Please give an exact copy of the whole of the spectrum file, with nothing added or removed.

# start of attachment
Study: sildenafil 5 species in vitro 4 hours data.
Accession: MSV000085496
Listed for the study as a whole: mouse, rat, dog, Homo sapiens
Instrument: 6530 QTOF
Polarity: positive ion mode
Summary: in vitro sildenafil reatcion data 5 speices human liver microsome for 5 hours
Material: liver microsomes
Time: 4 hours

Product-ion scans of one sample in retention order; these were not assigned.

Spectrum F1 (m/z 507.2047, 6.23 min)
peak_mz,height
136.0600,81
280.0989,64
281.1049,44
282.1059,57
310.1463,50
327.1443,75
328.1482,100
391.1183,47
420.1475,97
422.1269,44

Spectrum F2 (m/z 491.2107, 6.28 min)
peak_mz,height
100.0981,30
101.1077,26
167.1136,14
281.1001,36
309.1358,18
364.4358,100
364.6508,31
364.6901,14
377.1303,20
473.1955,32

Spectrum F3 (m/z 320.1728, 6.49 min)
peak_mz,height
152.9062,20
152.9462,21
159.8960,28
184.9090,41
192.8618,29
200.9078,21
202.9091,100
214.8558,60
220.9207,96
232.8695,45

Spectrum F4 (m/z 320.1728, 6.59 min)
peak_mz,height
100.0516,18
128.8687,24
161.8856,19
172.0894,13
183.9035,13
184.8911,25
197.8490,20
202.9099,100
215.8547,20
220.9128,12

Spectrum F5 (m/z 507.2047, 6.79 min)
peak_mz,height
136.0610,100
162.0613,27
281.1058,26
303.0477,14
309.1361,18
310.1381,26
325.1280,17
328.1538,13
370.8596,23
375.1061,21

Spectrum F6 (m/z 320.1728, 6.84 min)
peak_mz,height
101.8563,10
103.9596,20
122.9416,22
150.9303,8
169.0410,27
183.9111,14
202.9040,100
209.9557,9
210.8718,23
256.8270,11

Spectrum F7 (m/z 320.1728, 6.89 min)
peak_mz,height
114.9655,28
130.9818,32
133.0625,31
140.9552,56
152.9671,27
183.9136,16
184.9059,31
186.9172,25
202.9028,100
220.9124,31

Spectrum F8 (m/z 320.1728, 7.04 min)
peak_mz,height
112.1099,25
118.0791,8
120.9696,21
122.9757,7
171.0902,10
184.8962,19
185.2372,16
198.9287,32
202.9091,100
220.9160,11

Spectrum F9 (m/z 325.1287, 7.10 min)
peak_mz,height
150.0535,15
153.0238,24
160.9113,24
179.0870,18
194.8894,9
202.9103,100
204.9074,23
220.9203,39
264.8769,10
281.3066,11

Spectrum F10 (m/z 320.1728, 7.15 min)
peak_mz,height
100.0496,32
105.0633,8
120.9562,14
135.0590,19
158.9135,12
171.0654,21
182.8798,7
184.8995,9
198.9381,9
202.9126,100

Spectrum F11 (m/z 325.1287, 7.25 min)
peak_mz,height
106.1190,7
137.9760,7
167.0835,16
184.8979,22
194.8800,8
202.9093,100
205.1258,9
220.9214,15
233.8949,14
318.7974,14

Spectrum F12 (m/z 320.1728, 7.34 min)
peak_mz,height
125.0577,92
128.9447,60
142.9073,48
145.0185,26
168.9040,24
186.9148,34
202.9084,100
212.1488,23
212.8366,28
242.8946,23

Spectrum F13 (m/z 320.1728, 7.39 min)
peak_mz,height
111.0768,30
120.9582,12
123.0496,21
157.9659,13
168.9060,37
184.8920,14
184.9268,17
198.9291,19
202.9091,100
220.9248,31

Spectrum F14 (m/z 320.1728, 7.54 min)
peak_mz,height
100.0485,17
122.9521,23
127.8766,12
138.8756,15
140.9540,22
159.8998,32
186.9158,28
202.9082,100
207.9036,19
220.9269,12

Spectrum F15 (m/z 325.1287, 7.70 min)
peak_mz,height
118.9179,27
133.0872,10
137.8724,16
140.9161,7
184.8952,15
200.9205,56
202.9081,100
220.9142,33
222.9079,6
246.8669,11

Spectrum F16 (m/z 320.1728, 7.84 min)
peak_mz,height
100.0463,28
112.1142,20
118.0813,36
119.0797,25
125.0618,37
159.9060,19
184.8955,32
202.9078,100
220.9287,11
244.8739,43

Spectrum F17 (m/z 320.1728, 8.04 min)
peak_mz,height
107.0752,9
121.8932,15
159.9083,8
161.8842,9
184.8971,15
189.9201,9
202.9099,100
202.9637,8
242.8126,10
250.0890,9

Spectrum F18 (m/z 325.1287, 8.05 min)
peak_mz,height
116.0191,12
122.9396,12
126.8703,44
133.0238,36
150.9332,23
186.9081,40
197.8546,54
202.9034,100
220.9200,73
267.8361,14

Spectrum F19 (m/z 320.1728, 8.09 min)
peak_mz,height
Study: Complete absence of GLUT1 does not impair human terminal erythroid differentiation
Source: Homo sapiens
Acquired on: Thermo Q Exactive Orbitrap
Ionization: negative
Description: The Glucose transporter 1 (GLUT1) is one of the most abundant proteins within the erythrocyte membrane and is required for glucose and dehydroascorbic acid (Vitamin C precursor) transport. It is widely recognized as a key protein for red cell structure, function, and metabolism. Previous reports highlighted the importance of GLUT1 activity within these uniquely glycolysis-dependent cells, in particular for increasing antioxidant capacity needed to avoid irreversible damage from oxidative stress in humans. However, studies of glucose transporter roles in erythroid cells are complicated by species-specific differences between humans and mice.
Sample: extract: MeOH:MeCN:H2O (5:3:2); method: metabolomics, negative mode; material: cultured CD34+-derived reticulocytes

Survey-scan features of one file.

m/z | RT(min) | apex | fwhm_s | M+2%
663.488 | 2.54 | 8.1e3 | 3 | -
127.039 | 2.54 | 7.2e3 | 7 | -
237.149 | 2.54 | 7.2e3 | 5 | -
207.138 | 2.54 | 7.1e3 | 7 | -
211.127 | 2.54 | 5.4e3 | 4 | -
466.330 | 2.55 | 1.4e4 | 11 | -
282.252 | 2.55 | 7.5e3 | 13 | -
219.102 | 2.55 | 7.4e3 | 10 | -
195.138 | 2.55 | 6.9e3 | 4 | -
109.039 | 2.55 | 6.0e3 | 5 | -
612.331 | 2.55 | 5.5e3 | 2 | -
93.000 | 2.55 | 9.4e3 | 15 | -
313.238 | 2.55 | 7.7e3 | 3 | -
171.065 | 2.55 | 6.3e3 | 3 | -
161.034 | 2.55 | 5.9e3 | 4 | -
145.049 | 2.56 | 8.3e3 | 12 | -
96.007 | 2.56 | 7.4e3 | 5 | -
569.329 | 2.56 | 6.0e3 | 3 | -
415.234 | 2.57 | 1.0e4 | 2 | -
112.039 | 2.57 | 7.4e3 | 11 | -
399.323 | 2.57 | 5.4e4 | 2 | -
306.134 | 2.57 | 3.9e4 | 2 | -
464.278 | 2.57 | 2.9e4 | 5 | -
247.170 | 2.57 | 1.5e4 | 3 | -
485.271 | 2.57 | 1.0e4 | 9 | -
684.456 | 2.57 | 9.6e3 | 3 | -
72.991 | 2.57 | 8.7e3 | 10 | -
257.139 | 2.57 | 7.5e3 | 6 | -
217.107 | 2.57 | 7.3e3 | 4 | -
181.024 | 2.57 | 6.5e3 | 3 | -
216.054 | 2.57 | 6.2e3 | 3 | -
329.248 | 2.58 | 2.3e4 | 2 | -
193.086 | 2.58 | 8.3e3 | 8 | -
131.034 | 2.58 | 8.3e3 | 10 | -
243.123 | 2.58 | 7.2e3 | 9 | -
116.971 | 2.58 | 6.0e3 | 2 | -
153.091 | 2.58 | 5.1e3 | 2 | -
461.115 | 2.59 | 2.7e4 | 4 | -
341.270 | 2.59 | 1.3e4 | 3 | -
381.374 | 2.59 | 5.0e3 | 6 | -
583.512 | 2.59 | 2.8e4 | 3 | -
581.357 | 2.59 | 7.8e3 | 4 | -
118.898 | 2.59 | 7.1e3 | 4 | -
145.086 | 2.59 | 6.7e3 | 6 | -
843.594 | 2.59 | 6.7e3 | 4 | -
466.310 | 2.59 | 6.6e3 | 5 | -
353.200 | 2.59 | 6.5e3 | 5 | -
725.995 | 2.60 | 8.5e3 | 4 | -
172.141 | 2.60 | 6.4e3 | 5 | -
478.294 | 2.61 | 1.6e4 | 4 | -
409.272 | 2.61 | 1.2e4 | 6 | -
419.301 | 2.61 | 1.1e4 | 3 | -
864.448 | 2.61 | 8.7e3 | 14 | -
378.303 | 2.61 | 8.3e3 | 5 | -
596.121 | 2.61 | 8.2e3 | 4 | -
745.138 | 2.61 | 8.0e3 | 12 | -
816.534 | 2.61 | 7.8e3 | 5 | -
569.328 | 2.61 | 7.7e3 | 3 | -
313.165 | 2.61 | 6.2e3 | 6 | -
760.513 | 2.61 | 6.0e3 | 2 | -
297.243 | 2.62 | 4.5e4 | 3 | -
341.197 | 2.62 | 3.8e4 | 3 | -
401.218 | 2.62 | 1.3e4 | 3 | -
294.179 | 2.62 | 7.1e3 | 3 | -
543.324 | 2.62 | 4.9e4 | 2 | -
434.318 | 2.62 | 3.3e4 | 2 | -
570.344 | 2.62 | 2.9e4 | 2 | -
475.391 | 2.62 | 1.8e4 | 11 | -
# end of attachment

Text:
Study: sildenafil 5 species in vitro 4 hours data.
Accession: MSV000085496
Listed for the study as a whole: mouse, rat, dog, Homo sapiens
Instrument: 6530 QTOF
Polarity: positive ion mode
Summary: in vitro sildenafil reatcion data 5 speices human liver microsome for 5 hours
Material: liver microsomes
Time: 4 hours

Product-ion scans of one sample in retention order; these were not assigned.

Spectrum F1 (m/z 507.2047, 6.23 min)
peak_mz,height
136.0600,81
280.0989,64
281.1049,44
282.1059,57
310.1463,50
327.1443,75
328.1482,100
391.1183,47
420.1475,97
422.1269,44

Spectrum F2 (m/z 491.2107, 6.28 min)
peak_mz,height
100.0981,30
101.1077,26
167.1136,14
281.1001,36
309.1358,18
364.4358,100
364.6508,31
364.6901,14
377.1303,20
473.1955,32

Spectrum F3 (m/z 320.1728, 6.49 min)
peak_mz,height
152.9062,20
152.9462,21
159.8960,28
184.9090,41
192.8618,29
200.9078,21
202.9091,100
214.8558,60
220.9207,96
232.8695,45

Spectrum F4 (m/z 320.1728, 6.59 min)
peak_mz,height
100.0516,18
128.8687,24
161.8856,19
172.0894,13
183.9035,13
184.8911,25
197.8490,20
202.9099,100
215.8547,20
220.9128,12

Spectrum F5 (m/z 507.2047, 6.79 min)
peak_mz,height
136.0610,100
162.0613,27
281.1058,26
303.0477,14
309.1361,18
310.1381,26
325.1280,17
328.1538,13
370.8596,23
375.1061,21

Spectrum F6 (m/z 320.1728, 6.84 min)
peak_mz,height
101.8563,10
103.9596,20
122.9416,22
150.9303,8
169.0410,27
183.9111,14
202.9040,100
209.9557,9
210.8718,23
256.8270,11

Spectrum F7 (m/z 320.1728, 6.89 min)
peak_mz,height
114.9655,28
130.9818,32
133.0625,31
140.9552,56
152.9671,27
183.9136,16
184.9059,31
186.9172,25
202.9028,100
220.9124,31

Spectrum F8 (m/z 320.1728, 7.04 min)
peak_mz,height
112.1099,25
118.0791,8
120.9696,21
122.9757,7
171.0902,10
184.8962,19
185.2372,16
198.9287,32
202.9091,100
220.9160,11

Spectrum F9 (m/z 325.1287, 7.10 min)
peak_mz,height
150.0535,15
153.0238,24
160.9113,24
179.0870,18
194.8894,9
202.9103,100
204.9074,23
220.9203,39
264.8769,10
281.3066,11

Spectrum F10 (m/z 320.1728, 7.15 min)
peak_mz,height
100.0496,32
105.0633,8
120.9562,14
135.0590,19
158.9135,12
171.0654,21
182.8798,7
184.8995,9
198.9381,9
202.9126,100

Spectrum F11 (m/z 325.1287, 7.25 min)
peak_mz,height
106.1190,7
137.9760,7
167.0835,16
184.8979,22
194.8800,8
202.9093,100
205.1258,9
220.9214,15
233.8949,14
318.7974,14

Spectrum F12 (m/z 320.1728, 7.34 min)
peak_mz,height
125.0577,92
128.9447,60
142.9073,48
145.0185,26
168.9040,24
186.9148,34
202.9084,100
212.1488,23
212.8366,28
242.8946,23

Spectrum F13 (m/z 320.1728, 7.39 min)
peak_mz,height
111.0768,30
120.9582,12
123.0496,21
157.9659,13
168.9060,37
184.8920,14
184.9268,17
198.9291,19
202.9091,100
220.9248,31

Spectrum F14 (m/z 320.1728, 7.54 min)
peak_mz,height
100.0485,17
122.9521,23
127.8766,12
138.8756,15
140.9540,22
159.8998,32
186.9158,28
202.9082,100
207.9036,19
220.9269,12

Spectrum F15 (m/z 325.1287, 7.70 min)
peak_mz,height
118.9179,27
133.0872,10
137.8724,16
140.9161,7
184.8952,15
200.9205,56
202.9081,100
220.9142,33
222.9079,6
246.8669,11

Spectrum F16 (m/z 320.1728, 7.84 min)
peak_mz,height
100.0463,28
112.1142,20
118.0813,36
119.0797,25
125.0618,37
159.9060,19
184.8955,32
202.9078,100
220.9287,11
244.8739,43

Spectrum F17 (m/z 320.1728, 8.04 min)
peak_mz,height
107.0752,9
121.8932,15
159.9083,8
161.8842,9
184.8971,15
189.9201,9
202.9099,100
202.9637,8
242.8126,10
250.0890,9

Spectrum F18 (m/z 325.1287, 8.05 min)
peak_mz,height
116.0191,12
122.9396,12
126.8703,44
133.0238,36
150.9332,23
186.9081,40
197.8546,54
202.9034,100
220.9200,73
267.8361,14

Spectrum F19 (m/z 320.1728, 8.09 min)
peak_mz,height
Study: Complete absence of GLUT1 does not impair human terminal erythroid differentiation
Source: Homo sapiens
Acquired on: Thermo Q Exactive Orbitrap
Ionization: negative
Description: The Glucose transporter 1 (GLUT1) is one of the most abundant proteins within the erythrocyte membrane and is required for glucose and dehydroascorbic acid (Vitamin C precursor) transport. It is widely recognized as a key protein for red cell structure, function, and metabolism. Previous reports highlighted the importance of GLUT1 activity within these uniquely glycolysis-dependent cells, in particular for increasing antioxidant capacity needed to avoid irreversible damage from oxidative stress in humans. However, studies of glucose transporter roles in erythroid cells are complicated by species-specific differences between humans and mice.
Sample: extract: MeOH:MeCN:H2O (5:3:2); method: metabolomics, negative mode; material: cultured CD34+-derived reticulocytes

Survey-scan features of one file.

m/z | RT(min) | apex | fwhm_s | M+2%
663.488 | 2.54 | 8.1e3 | 3 | -
127.039 | 2.54 | 7.2e3 | 7 | -
237.149 | 2.54 | 7.2e3 | 5 | -
207.138 | 2.54 | 7.1e3 | 7 | -
211.127 | 2.54 | 5.4e3 | 4 | -
466.330 | 2.55 | 1.4e4 | 11 | -
282.252 | 2.55 | 7.5e3 | 13 | -
219.102 | 2.55 | 7.4e3 | 10 | -
195.138 | 2.55 | 6.9e3 | 4 | -
109.039 | 2.55 | 6.0e3 | 5 | -
612.331 | 2.55 | 5.5e3 | 2 | -
93.000 | 2.55 | 9.4e3 | 15 | -
313.238 | 2.55 | 7.7e3 | 3 | -
171.065 | 2.55 | 6.3e3 | 3 | -
161.034 | 2.55 | 5.9e3 | 4 | -
145.049 | 2.56 | 8.3e3 | 12 | -
96.007 | 2.56 | 7.4e3 | 5 | -
569.329 | 2.56 | 6.0e3 | 3 | -
415.234 | 2.57 | 1.0e4 | 2 | -
112.039 | 2.57 | 7.4e3 | 11 | -
399.323 | 2.57 | 5.4e4 | 2 | -
306.134 | 2.57 | 3.9e4 | 2 | -
464.278 | 2.57 | 2.9e4 | 5 | -
247.170 | 2.57 | 1.5e4 | 3 | -
485.271 | 2.57 | 1.0e4 | 9 | -
684.456 | 2.57 | 9.6e3 | 3 | -
72.991 | 2.57 | 8.7e3 | 10 | -
257.139 | 2.57 | 7.5e3 | 6 | -
217.107 | 2.57 | 7.3e3 | 4 | -
181.024 | 2.57 | 6.5e3 | 3 | -
216.054 | 2.57 | 6.2e3 | 3 | -
329.248 | 2.58 | 2.3e4 | 2 | -
193.086 | 2.58 | 8.3e3 | 8 | -
131.034 | 2.58 | 8.3e3 | 10 | -
243.123 | 2.58 | 7.2e3 | 9 | -
116.971 | 2.58 | 6.0e3 | 2 | -
153.091 | 2.58 | 5.1e3 | 2 | -
461.115 | 2.59 | 2.7e4 | 4 | -
341.270 | 2.59 | 1.3e4 | 3 | -
381.374 | 2.59 | 5.0e3 | 6 | -
583.512 | 2.59 | 2.8e4 | 3 | -
581.357 | 2.59 | 7.8e3 | 4 | -
118.898 | 2.59 | 7.1e3 | 4 | -
145.086 | 2.59 | 6.7e3 | 6 | -
843.594 | 2.59 | 6.7e3 | 4 | -
466.310 | 2.59 | 6.6e3 | 5 | -
353.200 | 2.59 | 6.5e3 | 5 | -
725.995 | 2.60 | 8.5e3 | 4 | -
172.141 | 2.60 | 6.4e3 | 5 | -
478.294 | 2.61 | 1.6e4 | 4 | -
409.272 | 2.61 | 1.2e4 | 6 | -
419.301 | 2.61 | 1.1e4 | 3 | -
864.448 | 2.61 | 8.7e3 | 14 | -
378.303 | 2.61 | 8.3e3 | 5 | -
596.121 | 2.61 | 8.2e3 | 4 | -
745.138 | 2.61 | 8.0e3 | 12 | -
816.534 | 2.61 | 7.8e3 | 5 | -
569.328 | 2.61 | 7.7e3 | 3 | -
313.165 | 2.61 | 6.2e3 | 6 | -
760.513 | 2.61 | 6.0e3 | 2 | -
297.243 | 2.62 | 4.5e4 | 3 | -
341.197 | 2.62 | 3.8e4 | 3 | -
401.218 | 2.62 | 1.3e4 | 3 | -
294.179 | 2.62 | 7.1e3 | 3 | -
543.324 | 2.62 | 4.9e4 | 2 | -
434.318 | 2.62 | 3.3e4 | 2 | -
570.344 | 2.62 | 2.9e4 | 2 | -
475.391 | 2.62 | 1.8e4 | 11 | -